Henderson: I’m not complaining so much about this fight’s placement atop the card. Bigfoot is getting a chance to headline in his native Brazil against a fighter that even many casual fans will recognize. To me, this is exactly how Fight Pass events should be utilized—one big fight headlining a card full of developing fighters. The UFC should structure more of its Fight Pass and Fox television offerings like this and save the real star power to build epic-quality pay-per-views.

As for the fight itself, well, let’s just say I doubt there are many people scrambling for this rematch based on the quality of the first fight or the two fighters’ recent performances. These men didn’t put on a great show in their first meeting, which came during Arlovski’s four-fight skid and in the aftermath of a Bigfoot loss to Fabricio Werdum. Both men needed a victory and didn’t want to take big risks to get it. Now, Bigfoot is on a 2-2-1 stretch inside the Octagon and Arlovski is coming off his UFC return, in which he again had to fight conservatively if he wanted to win and stay in the promotion. Would it be much of a surprise to see a similarly tedious fight in this go-around?

Arlovski has salvaged his career since his four-fight skid from 2009 to 2011, but he barely eked past Schaub and dropped a decision to Anthony “Rumble” Johnson. He has a couple more quality wins in that span, in fights against Andreas Kraniotakes and Mike Kyle, but we’re not talking about top-tier competition there. The Belarusian was the UFC heavyweight champion, but that was in an era when Tim Sylvia was a perennial top contender. Those days are long gone.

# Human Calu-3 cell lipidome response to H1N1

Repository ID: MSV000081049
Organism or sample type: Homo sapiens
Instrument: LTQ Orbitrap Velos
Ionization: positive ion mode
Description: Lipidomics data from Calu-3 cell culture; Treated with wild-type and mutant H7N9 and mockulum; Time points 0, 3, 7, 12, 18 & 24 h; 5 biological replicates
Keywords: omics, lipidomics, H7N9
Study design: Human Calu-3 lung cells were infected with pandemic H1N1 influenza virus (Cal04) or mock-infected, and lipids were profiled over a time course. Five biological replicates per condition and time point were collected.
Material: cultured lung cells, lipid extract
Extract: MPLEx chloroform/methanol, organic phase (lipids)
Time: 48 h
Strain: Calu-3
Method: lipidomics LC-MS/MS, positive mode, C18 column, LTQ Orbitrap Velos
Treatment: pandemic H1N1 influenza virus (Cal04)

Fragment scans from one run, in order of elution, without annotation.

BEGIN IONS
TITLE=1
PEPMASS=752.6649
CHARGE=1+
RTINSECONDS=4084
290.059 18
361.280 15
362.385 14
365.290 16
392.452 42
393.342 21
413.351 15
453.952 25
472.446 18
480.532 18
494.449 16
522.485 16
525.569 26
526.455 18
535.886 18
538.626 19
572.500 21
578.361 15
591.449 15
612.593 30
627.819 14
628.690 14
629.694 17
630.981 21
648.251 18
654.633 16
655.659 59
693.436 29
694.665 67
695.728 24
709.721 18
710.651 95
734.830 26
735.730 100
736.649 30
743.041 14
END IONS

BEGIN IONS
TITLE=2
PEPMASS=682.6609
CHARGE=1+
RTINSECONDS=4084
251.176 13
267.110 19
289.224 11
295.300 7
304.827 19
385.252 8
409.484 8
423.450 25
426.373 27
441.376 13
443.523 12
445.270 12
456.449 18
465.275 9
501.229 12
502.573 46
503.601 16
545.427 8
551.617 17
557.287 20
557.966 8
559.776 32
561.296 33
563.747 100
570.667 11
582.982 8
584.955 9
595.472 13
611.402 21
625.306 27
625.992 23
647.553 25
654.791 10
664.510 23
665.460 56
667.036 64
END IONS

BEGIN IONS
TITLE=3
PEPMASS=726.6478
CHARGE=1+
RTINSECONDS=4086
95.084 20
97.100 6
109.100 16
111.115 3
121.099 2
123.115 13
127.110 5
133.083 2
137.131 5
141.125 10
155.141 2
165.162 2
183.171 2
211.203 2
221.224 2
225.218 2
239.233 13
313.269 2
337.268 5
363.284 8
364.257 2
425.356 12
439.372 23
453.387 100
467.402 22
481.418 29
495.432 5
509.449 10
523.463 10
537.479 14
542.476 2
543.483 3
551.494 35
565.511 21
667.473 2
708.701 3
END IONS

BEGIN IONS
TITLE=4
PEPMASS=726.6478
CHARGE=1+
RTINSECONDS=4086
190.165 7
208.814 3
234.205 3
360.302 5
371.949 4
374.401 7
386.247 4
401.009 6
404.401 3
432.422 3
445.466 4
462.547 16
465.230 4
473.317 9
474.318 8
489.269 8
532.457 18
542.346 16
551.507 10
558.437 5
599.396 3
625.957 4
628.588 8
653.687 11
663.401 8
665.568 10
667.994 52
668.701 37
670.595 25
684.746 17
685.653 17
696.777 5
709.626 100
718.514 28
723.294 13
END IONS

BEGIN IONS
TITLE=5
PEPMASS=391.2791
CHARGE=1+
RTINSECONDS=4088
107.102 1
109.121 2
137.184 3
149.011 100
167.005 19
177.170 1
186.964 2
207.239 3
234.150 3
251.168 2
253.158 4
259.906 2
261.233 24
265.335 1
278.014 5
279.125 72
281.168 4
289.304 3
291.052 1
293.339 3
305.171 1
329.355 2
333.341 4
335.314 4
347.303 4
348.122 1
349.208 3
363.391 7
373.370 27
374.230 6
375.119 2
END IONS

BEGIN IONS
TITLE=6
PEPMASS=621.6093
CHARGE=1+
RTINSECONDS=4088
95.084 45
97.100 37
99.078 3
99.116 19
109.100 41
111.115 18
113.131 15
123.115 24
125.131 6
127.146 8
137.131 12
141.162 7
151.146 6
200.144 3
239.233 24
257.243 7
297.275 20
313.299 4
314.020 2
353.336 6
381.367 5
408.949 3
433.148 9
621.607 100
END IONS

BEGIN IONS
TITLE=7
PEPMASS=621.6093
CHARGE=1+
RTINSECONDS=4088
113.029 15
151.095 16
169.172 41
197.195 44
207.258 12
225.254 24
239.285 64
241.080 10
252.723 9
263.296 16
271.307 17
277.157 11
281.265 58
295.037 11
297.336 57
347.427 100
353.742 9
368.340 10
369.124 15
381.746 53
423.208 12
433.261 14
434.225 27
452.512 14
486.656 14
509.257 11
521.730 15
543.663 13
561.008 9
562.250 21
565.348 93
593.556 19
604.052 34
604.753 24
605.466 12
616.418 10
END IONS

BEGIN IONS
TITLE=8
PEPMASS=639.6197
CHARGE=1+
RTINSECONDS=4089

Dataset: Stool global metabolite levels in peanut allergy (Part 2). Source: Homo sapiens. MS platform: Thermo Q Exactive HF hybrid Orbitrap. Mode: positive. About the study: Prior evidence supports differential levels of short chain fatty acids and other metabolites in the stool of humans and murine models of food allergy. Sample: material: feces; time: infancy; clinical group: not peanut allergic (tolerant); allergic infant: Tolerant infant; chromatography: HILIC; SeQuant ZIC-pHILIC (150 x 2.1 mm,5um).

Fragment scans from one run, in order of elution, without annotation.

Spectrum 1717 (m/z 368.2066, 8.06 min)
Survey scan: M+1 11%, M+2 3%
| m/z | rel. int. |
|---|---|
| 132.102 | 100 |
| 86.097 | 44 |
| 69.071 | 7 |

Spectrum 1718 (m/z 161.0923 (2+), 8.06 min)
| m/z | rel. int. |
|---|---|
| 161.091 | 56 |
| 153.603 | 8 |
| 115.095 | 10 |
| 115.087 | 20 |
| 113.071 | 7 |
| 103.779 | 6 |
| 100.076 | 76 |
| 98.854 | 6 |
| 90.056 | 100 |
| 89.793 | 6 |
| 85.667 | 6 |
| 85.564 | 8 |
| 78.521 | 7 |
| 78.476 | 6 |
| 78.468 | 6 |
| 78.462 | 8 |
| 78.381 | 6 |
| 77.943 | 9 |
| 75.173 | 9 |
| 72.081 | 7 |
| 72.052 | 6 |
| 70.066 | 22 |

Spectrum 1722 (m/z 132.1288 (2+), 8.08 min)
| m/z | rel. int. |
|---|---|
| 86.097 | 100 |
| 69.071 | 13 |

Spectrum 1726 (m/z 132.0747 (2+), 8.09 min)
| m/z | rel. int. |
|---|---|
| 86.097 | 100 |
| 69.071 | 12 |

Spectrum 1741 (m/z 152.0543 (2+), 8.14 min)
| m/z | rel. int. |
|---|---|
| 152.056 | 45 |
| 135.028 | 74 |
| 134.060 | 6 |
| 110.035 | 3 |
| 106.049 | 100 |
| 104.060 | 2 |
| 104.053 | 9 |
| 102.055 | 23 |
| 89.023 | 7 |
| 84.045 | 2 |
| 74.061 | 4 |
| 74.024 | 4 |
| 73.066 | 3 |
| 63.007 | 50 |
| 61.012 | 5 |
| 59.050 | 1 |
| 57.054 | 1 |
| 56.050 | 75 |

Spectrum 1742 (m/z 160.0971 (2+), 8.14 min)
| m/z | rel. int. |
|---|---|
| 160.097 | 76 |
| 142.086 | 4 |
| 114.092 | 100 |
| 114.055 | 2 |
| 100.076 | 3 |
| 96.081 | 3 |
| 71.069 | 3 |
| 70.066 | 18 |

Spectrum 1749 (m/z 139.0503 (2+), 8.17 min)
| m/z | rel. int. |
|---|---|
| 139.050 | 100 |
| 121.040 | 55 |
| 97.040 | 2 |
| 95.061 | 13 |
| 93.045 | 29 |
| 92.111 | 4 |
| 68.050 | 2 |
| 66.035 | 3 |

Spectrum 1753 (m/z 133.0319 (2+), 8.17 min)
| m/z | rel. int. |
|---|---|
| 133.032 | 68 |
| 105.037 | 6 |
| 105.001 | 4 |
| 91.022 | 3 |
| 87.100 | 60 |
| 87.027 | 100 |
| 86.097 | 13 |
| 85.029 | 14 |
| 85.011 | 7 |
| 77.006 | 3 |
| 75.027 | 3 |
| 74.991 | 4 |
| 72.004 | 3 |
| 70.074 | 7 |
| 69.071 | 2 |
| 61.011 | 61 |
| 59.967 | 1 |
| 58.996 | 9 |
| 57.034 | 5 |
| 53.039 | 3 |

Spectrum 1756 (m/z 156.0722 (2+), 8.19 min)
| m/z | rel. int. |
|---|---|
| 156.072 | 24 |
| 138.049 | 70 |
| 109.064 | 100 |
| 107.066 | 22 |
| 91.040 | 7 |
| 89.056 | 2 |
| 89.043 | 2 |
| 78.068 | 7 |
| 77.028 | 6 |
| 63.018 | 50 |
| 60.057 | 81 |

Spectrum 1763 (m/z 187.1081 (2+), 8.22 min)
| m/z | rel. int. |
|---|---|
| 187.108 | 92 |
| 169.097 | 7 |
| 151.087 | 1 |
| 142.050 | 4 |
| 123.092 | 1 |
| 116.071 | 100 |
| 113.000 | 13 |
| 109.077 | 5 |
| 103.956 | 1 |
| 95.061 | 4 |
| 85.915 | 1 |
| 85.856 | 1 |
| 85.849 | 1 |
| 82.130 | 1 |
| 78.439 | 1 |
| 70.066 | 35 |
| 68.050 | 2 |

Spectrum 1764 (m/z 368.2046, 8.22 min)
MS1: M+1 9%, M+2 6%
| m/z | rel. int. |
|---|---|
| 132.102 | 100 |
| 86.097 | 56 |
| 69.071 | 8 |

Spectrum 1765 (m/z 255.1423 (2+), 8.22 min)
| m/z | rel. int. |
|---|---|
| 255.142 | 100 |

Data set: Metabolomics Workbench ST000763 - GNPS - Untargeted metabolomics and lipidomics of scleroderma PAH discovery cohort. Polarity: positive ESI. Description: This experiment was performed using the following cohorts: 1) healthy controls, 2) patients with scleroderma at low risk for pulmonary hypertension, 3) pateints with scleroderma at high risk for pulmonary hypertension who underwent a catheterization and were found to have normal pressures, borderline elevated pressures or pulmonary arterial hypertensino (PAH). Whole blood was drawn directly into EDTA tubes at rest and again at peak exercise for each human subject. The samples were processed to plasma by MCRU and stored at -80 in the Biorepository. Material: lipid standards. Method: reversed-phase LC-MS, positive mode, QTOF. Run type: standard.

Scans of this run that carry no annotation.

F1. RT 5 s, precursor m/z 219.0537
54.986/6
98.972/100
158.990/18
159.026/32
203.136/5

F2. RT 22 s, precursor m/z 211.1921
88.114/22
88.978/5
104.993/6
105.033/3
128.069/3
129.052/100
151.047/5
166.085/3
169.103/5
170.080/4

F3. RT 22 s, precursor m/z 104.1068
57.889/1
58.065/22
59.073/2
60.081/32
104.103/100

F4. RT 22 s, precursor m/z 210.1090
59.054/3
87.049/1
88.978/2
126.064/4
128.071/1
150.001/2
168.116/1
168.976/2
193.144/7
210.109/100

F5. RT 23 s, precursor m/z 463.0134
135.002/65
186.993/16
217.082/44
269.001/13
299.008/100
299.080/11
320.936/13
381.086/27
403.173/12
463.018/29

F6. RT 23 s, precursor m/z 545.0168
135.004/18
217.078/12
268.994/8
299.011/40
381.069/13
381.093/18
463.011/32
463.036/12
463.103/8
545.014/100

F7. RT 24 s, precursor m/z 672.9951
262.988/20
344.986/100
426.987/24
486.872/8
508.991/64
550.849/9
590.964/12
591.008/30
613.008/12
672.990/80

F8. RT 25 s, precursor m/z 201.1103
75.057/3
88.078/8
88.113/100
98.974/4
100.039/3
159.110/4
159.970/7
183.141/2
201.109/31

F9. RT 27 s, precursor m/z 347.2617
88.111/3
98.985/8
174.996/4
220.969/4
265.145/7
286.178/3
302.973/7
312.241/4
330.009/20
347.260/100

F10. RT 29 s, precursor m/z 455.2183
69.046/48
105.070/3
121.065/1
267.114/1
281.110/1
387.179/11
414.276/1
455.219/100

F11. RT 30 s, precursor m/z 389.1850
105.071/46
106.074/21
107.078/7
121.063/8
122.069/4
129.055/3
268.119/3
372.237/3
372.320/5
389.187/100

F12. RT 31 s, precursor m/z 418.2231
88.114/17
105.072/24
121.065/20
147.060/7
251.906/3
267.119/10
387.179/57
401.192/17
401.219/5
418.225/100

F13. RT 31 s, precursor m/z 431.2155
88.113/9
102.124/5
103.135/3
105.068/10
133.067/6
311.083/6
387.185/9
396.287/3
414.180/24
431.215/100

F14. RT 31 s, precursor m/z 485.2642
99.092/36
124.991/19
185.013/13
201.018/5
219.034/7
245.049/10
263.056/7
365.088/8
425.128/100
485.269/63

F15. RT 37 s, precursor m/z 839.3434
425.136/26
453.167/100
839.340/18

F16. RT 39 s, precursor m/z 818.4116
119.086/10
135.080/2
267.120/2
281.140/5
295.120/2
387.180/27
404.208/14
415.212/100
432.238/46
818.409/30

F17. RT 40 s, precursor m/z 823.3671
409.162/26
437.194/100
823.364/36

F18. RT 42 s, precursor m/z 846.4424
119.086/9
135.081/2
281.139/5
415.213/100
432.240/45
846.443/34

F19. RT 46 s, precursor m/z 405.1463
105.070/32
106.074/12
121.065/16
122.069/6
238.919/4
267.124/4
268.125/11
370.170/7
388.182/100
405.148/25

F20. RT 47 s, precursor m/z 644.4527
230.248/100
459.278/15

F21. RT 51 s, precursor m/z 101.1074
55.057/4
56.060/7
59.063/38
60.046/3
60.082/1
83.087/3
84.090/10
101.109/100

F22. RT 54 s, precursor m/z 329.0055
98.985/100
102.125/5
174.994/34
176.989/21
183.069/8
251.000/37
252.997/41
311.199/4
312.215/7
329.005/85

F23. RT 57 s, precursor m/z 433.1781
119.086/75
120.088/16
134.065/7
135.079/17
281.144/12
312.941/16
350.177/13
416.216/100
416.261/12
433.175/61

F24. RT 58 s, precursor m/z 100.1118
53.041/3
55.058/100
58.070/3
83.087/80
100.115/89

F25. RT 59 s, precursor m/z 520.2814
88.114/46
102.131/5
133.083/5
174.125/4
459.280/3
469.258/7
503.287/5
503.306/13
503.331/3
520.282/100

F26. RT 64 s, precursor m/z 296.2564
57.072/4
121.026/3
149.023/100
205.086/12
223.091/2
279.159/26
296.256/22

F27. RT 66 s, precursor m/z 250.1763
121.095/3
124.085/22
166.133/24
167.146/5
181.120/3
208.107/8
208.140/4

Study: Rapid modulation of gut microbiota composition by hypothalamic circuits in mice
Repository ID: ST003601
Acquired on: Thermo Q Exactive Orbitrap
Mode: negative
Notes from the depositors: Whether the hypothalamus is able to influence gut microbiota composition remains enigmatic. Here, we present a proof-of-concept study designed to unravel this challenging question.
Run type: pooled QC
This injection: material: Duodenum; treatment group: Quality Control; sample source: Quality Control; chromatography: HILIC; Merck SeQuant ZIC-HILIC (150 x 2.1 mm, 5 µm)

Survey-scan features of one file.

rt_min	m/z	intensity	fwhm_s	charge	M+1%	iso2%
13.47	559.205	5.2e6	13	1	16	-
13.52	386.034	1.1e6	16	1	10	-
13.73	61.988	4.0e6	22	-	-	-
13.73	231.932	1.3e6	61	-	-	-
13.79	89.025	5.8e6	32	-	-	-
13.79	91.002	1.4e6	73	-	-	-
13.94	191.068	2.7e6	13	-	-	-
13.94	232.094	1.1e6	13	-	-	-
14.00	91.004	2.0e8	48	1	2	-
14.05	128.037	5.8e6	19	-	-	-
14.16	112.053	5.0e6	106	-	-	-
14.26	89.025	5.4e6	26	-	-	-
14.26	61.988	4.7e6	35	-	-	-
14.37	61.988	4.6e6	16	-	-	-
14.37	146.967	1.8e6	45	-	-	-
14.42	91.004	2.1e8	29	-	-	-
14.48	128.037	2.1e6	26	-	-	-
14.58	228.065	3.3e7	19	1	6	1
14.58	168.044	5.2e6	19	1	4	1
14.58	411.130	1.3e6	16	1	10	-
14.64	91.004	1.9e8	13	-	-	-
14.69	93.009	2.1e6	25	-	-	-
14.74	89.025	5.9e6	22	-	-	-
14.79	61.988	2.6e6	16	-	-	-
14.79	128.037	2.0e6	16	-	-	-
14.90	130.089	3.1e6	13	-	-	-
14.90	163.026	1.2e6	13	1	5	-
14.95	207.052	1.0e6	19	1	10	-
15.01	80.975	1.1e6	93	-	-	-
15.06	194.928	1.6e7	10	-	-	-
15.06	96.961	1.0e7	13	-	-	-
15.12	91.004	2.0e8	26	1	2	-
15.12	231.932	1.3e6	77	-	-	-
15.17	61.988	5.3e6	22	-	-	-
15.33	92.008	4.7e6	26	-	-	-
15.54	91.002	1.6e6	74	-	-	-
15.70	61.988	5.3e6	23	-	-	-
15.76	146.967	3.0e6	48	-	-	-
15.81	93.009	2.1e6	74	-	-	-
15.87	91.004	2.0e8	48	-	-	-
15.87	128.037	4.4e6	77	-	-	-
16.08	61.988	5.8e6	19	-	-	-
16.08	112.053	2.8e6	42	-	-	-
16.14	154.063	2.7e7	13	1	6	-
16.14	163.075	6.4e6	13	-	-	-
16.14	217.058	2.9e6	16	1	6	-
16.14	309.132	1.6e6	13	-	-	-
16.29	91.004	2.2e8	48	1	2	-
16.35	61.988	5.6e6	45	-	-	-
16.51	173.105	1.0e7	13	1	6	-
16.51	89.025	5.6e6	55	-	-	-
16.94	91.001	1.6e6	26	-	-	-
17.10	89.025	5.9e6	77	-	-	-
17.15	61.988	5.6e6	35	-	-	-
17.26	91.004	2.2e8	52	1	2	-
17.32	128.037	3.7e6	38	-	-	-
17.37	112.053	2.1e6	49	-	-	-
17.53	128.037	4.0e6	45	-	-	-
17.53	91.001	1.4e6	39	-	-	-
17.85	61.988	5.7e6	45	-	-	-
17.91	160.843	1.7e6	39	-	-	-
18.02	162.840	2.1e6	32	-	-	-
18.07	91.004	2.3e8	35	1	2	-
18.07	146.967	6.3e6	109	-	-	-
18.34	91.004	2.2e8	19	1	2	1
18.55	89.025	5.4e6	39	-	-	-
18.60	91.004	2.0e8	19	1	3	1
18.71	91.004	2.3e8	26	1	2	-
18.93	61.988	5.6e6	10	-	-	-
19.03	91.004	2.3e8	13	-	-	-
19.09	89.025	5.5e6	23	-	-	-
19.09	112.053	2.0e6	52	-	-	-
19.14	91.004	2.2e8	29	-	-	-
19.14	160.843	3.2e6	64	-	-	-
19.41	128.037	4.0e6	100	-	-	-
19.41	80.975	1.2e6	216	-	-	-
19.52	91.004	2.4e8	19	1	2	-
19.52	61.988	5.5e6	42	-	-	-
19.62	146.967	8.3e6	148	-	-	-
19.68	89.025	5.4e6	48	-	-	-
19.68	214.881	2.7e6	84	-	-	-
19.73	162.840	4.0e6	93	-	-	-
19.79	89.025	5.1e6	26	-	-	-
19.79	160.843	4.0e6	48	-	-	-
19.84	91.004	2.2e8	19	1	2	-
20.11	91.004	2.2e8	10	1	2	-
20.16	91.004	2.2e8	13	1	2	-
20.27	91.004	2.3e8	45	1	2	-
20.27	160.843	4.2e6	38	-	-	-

Both men do have a lot to gain here, Eric. Arlovski needs this win to firmly claim his roster spot and prove that he can beat a top-10 heavyweight in the present era. Meanwhile, Bigfoot needs the opportunity to right his own ship. The Brazilian hasn’t been able to do so against the best competition out there, so the UFC seems to be throwing him a bone here. These are two men essentially fighting for their UFC careers.

Fortunately for fans, Bigfoot has become a more aggressive fighter since the first meeting. He might be hesitant to put forth a full-on assault under the circumstances, but he’s mostly been a win-or-get-knocked-out-trying guy since joining the UFC. Arlovski doesn’t have a strong chin, and that will be his undoing in the rematch.

Piotr Hallmann has gotten off to a 2-1 start inside the Octagon, but now he’s meeting Gleison Tibau, a fighter with a 14-8 mark through 22 UFC outings. Hallmann is a finisher with seven wins by way of knockout or TKO and seven via submission, but Tibau has only been finished four times in his career. Can the Polish fighter emerge from this contest with a stoppage victory?

Henderson: Those eight losses on Tibau’s UFC record can be deceiving. They’ve been stretched out over eight years and include a number of fights where he pushed quality opponents such as Tyson Griffin, Melvin Guillard, Jim Miller, Khabib Nurmagomedov and Evan Dunham the distance. Furthermore, he’s worked to victories over the likes of Pat Healy, Jamie Varner, Francisco Trinaldo and Rafael dos Anjos. Tibau doesn’t always win his fights, but he’s an extremely tough fight for anyone.